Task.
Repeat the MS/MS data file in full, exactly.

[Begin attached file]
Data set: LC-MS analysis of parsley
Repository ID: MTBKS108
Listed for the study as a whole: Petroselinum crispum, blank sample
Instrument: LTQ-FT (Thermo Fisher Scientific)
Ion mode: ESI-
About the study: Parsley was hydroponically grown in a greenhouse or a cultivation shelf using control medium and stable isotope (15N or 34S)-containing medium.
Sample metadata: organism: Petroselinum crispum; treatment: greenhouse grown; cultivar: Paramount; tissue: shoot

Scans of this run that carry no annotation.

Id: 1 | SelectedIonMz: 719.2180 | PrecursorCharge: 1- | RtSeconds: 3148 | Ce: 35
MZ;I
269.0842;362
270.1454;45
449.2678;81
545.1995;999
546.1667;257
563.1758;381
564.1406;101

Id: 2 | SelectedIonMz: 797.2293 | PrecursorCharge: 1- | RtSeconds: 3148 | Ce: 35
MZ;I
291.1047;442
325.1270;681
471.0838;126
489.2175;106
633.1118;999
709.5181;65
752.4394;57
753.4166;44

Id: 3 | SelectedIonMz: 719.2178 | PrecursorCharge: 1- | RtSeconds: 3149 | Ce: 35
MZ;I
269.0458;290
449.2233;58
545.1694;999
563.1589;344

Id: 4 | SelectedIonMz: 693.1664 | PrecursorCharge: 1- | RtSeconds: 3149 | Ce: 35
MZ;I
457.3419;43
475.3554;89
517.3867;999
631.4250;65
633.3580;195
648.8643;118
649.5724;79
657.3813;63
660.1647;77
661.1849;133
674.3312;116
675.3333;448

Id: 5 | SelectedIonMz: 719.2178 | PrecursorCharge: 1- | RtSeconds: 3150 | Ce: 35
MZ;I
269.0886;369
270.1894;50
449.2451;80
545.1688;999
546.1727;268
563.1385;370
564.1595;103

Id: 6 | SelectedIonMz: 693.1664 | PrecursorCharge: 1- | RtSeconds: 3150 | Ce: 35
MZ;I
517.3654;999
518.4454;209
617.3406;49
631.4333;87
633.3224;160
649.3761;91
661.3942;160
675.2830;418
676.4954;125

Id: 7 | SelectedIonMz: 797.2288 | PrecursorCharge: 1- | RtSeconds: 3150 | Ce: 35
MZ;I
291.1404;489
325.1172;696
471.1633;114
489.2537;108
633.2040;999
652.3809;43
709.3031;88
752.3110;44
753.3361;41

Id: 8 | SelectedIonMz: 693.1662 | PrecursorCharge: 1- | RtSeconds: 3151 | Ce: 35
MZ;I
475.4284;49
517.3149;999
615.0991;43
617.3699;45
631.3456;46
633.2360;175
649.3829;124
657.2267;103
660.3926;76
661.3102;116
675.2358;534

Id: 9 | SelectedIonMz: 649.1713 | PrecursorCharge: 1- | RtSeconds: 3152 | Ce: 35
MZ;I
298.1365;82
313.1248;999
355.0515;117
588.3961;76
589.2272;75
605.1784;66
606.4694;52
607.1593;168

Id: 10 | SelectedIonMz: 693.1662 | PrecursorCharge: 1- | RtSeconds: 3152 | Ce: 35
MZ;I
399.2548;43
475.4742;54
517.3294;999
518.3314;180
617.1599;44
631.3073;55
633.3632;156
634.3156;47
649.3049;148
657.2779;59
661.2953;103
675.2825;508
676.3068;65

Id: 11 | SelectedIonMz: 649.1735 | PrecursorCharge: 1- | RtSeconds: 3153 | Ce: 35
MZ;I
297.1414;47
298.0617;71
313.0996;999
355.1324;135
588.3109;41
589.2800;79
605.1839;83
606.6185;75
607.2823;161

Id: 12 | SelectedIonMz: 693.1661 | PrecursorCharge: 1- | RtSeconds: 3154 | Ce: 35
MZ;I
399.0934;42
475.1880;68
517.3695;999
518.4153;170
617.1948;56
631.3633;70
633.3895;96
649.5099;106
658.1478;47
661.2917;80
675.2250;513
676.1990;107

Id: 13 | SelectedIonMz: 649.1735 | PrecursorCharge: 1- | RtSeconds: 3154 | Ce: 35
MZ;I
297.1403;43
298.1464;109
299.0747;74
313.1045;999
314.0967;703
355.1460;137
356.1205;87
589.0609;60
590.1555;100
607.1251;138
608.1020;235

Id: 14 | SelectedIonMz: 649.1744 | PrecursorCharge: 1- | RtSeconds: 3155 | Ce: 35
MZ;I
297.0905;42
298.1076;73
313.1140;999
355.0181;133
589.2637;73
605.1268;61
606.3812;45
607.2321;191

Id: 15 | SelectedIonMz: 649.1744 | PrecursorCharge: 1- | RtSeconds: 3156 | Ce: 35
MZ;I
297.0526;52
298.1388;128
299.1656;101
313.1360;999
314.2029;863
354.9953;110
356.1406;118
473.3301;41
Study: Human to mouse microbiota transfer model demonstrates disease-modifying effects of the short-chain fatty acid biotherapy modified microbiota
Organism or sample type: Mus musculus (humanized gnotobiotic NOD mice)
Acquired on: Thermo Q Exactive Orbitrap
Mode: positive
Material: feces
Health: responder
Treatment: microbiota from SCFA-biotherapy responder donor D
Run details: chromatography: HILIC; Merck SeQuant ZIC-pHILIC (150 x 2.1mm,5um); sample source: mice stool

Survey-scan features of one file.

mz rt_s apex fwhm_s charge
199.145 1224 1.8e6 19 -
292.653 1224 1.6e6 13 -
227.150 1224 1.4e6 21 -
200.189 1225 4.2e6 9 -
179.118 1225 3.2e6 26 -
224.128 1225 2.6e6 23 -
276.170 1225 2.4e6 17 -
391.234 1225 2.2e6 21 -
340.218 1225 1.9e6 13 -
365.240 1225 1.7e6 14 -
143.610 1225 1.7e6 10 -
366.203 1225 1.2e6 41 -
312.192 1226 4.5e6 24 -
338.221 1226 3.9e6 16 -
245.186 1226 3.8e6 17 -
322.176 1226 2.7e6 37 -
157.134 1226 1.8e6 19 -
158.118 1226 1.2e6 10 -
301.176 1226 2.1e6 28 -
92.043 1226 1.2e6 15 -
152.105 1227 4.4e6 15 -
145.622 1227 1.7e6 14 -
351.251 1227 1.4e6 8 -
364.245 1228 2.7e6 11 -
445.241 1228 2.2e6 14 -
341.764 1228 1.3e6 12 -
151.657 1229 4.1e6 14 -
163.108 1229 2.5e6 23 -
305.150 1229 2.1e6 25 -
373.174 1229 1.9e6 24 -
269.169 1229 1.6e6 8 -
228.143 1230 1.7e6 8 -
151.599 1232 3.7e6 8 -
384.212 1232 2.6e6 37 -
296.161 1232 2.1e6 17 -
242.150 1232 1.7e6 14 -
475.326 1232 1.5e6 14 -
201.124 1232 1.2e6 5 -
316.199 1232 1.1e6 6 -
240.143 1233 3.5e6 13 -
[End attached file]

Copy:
Data set: LC-MS analysis of parsley
Repository ID: MTBKS108
Listed for the study as a whole: Petroselinum crispum, blank sample
Instrument: LTQ-FT (Thermo Fisher Scientific)
Ion mode: ESI-
About the study: Parsley was hydroponically grown in a greenhouse or a cultivation shelf using control medium and stable isotope (15N or 34S)-containing medium.
Sample metadata: organism: Petroselinum crispum; treatment: greenhouse grown; cultivar: Paramount; tissue: shoot

Scans of this run that carry no annotation.

Id: 1 | SelectedIonMz: 719.2180 | PrecursorCharge: 1- | RtSeconds: 3148 | Ce: 35
MZ;I
269.0842;362
270.1454;45
449.2678;81
545.1995;999
546.1667;257
563.1758;381
564.1406;101

Id: 2 | SelectedIonMz: 797.2293 | PrecursorCharge: 1- | RtSeconds: 3148 | Ce: 35
MZ;I
291.1047;442
325.1270;681
471.0838;126
489.2175;106
633.1118;999
709.5181;65
752.4394;57
753.4166;44

Id: 3 | SelectedIonMz: 719.2178 | PrecursorCharge: 1- | RtSeconds: 3149 | Ce: 35
MZ;I
269.0458;290
449.2233;58
545.1694;999
563.1589;344

Id: 4 | SelectedIonMz: 693.1664 | PrecursorCharge: 1- | RtSeconds: 3149 | Ce: 35
MZ;I
457.3419;43
475.3554;89
517.3867;999
631.4250;65
633.3580;195
648.8643;118
649.5724;79
657.3813;63
660.1647;77
661.1849;133
674.3312;116
675.3333;448

Id: 5 | SelectedIonMz: 719.2178 | PrecursorCharge: 1- | RtSeconds: 3150 | Ce: 35
MZ;I
269.0886;369
270.1894;50
449.2451;80
545.1688;999
546.1727;268
563.1385;370
564.1595;103

Id: 6 | SelectedIonMz: 693.1664 | PrecursorCharge: 1- | RtSeconds: 3150 | Ce: 35
MZ;I
517.3654;999
518.4454;209
617.3406;49
631.4333;87
633.3224;160
649.3761;91
661.3942;160
675.2830;418
676.4954;125

Id: 7 | SelectedIonMz: 797.2288 | PrecursorCharge: 1- | RtSeconds: 3150 | Ce: 35
MZ;I
291.1404;489
325.1172;696
471.1633;114
489.2537;108
633.2040;999
652.3809;43
709.3031;88
752.3110;44
753.3361;41

Id: 8 | SelectedIonMz: 693.1662 | PrecursorCharge: 1- | RtSeconds: 3151 | Ce: 35
MZ;I
475.4284;49
517.3149;999
615.0991;43
617.3699;45
631.3456;46
633.2360;175
649.3829;124
657.2267;103
660.3926;76
661.3102;116
675.2358;534

Id: 9 | SelectedIonMz: 649.1713 | PrecursorCharge: 1- | RtSeconds: 3152 | Ce: 35
MZ;I
298.1365;82
313.1248;999
355.0515;117
588.3961;76
589.2272;75
605.1784;66
606.4694;52
607.1593;168

Id: 10 | SelectedIonMz: 693.1662 | PrecursorCharge: 1- | RtSeconds: 3152 | Ce: 35
MZ;I
399.2548;43
475.4742;54
517.3294;999
518.3314;180
617.1599;44
631.3073;55
633.3632;156
634.3156;47
649.3049;148
657.2779;59
661.2953;103
675.2825;508
676.3068;65

Id: 11 | SelectedIonMz: 649.1735 | PrecursorCharge: 1- | RtSeconds: 3153 | Ce: 35
MZ;I
297.1414;47
298.0617;71
313.0996;999
355.1324;135
588.3109;41
589.2800;79
605.1839;83
606.6185;75
607.2823;161

Id: 12 | SelectedIonMz: 693.1661 | PrecursorCharge: 1- | RtSeconds: 3154 | Ce: 35
MZ;I
399.0934;42
475.1880;68
517.3695;999
518.4153;170
617.1948;56
631.3633;70
633.3895;96
649.5099;106
658.1478;47
661.2917;80
675.2250;513
676.1990;107

Id: 13 | SelectedIonMz: 649.1735 | PrecursorCharge: 1- | RtSeconds: 3154 | Ce: 35
MZ;I
297.1403;43
298.1464;109
299.0747;74
313.1045;999
314.0967;703
355.1460;137
356.1205;87
589.0609;60
590.1555;100
607.1251;138
608.1020;235

Id: 14 | SelectedIonMz: 649.1744 | PrecursorCharge: 1- | RtSeconds: 3155 | Ce: 35
MZ;I
297.0905;42
298.1076;73
313.1140;999
355.0181;133
589.2637;73
605.1268;61
606.3812;45
607.2321;191

Id: 15 | SelectedIonMz: 649.1744 | PrecursorCharge: 1- | RtSeconds: 3156 | Ce: 35
MZ;I
297.0526;52
298.1388;128
299.1656;101
313.1360;999
314.2029;863
354.9953;110
356.1406;118
473.3301;41
Study: Human to mouse microbiota transfer model demonstrates disease-modifying effects of the short-chain fatty acid biotherapy modified microbiota
Organism or sample type: Mus musculus (humanized gnotobiotic NOD mice)
Acquired on: Thermo Q Exactive Orbitrap
Mode: positive
Material: feces
Health: responder
Treatment: microbiota from SCFA-biotherapy responder donor D
Run details: chromatography: HILIC; Merck SeQuant ZIC-pHILIC (150 x 2.1mm,5um); sample source: mice stool

Survey-scan features of one file.

mz rt_s apex fwhm_s charge
199.145 1224 1.8e6 19 -
292.653 1224 1.6e6 13 -
227.150 1224 1.4e6 21 -
200.189 1225 4.2e6 9 -
179.118 1225 3.2e6 26 -
224.128 1225 2.6e6 23 -
276.170 1225 2.4e6 17 -
391.234 1225 2.2e6 21 -
340.218 1225 1.9e6 13 -
365.240 1225 1.7e6 14 -
143.610 1225 1.7e6 10 -
366.203 1225 1.2e6 41 -
312.192 1226 4.5e6 24 -
338.221 1226 3.9e6 16 -
245.186 1226 3.8e6 17 -
322.176 1226 2.7e6 37 -
157.134 1226 1.8e6 19 -
158.118 1226 1.2e6 10 -
301.176 1226 2.1e6 28 -
92.043 1226 1.2e6 15 -
152.105 1227 4.4e6 15 -
145.622 1227 1.7e6 14 -
351.251 1227 1.4e6 8 -
364.245 1228 2.7e6 11 -
445.241 1228 2.2e6 14 -
341.764 1228 1.3e6 12 -
151.657 1229 4.1e6 14 -
163.108 1229 2.5e6 23 -
305.150 1229 2.1e6 25 -
373.174 1229 1.9e6 24 -
269.169 1229 1.6e6 8 -
228.143 1230 1.7e6 8 -
151.599 1232 3.7e6 8 -
384.212 1232 2.6e6 37 -
296.161 1232 2.1e6 17 -
242.150 1232 1.7e6 14 -
475.326 1232 1.5e6 14 -
201.124 1232 1.2e6 5 -
316.199 1232 1.1e6 6 -
240.143 1233 3.5e6 13 -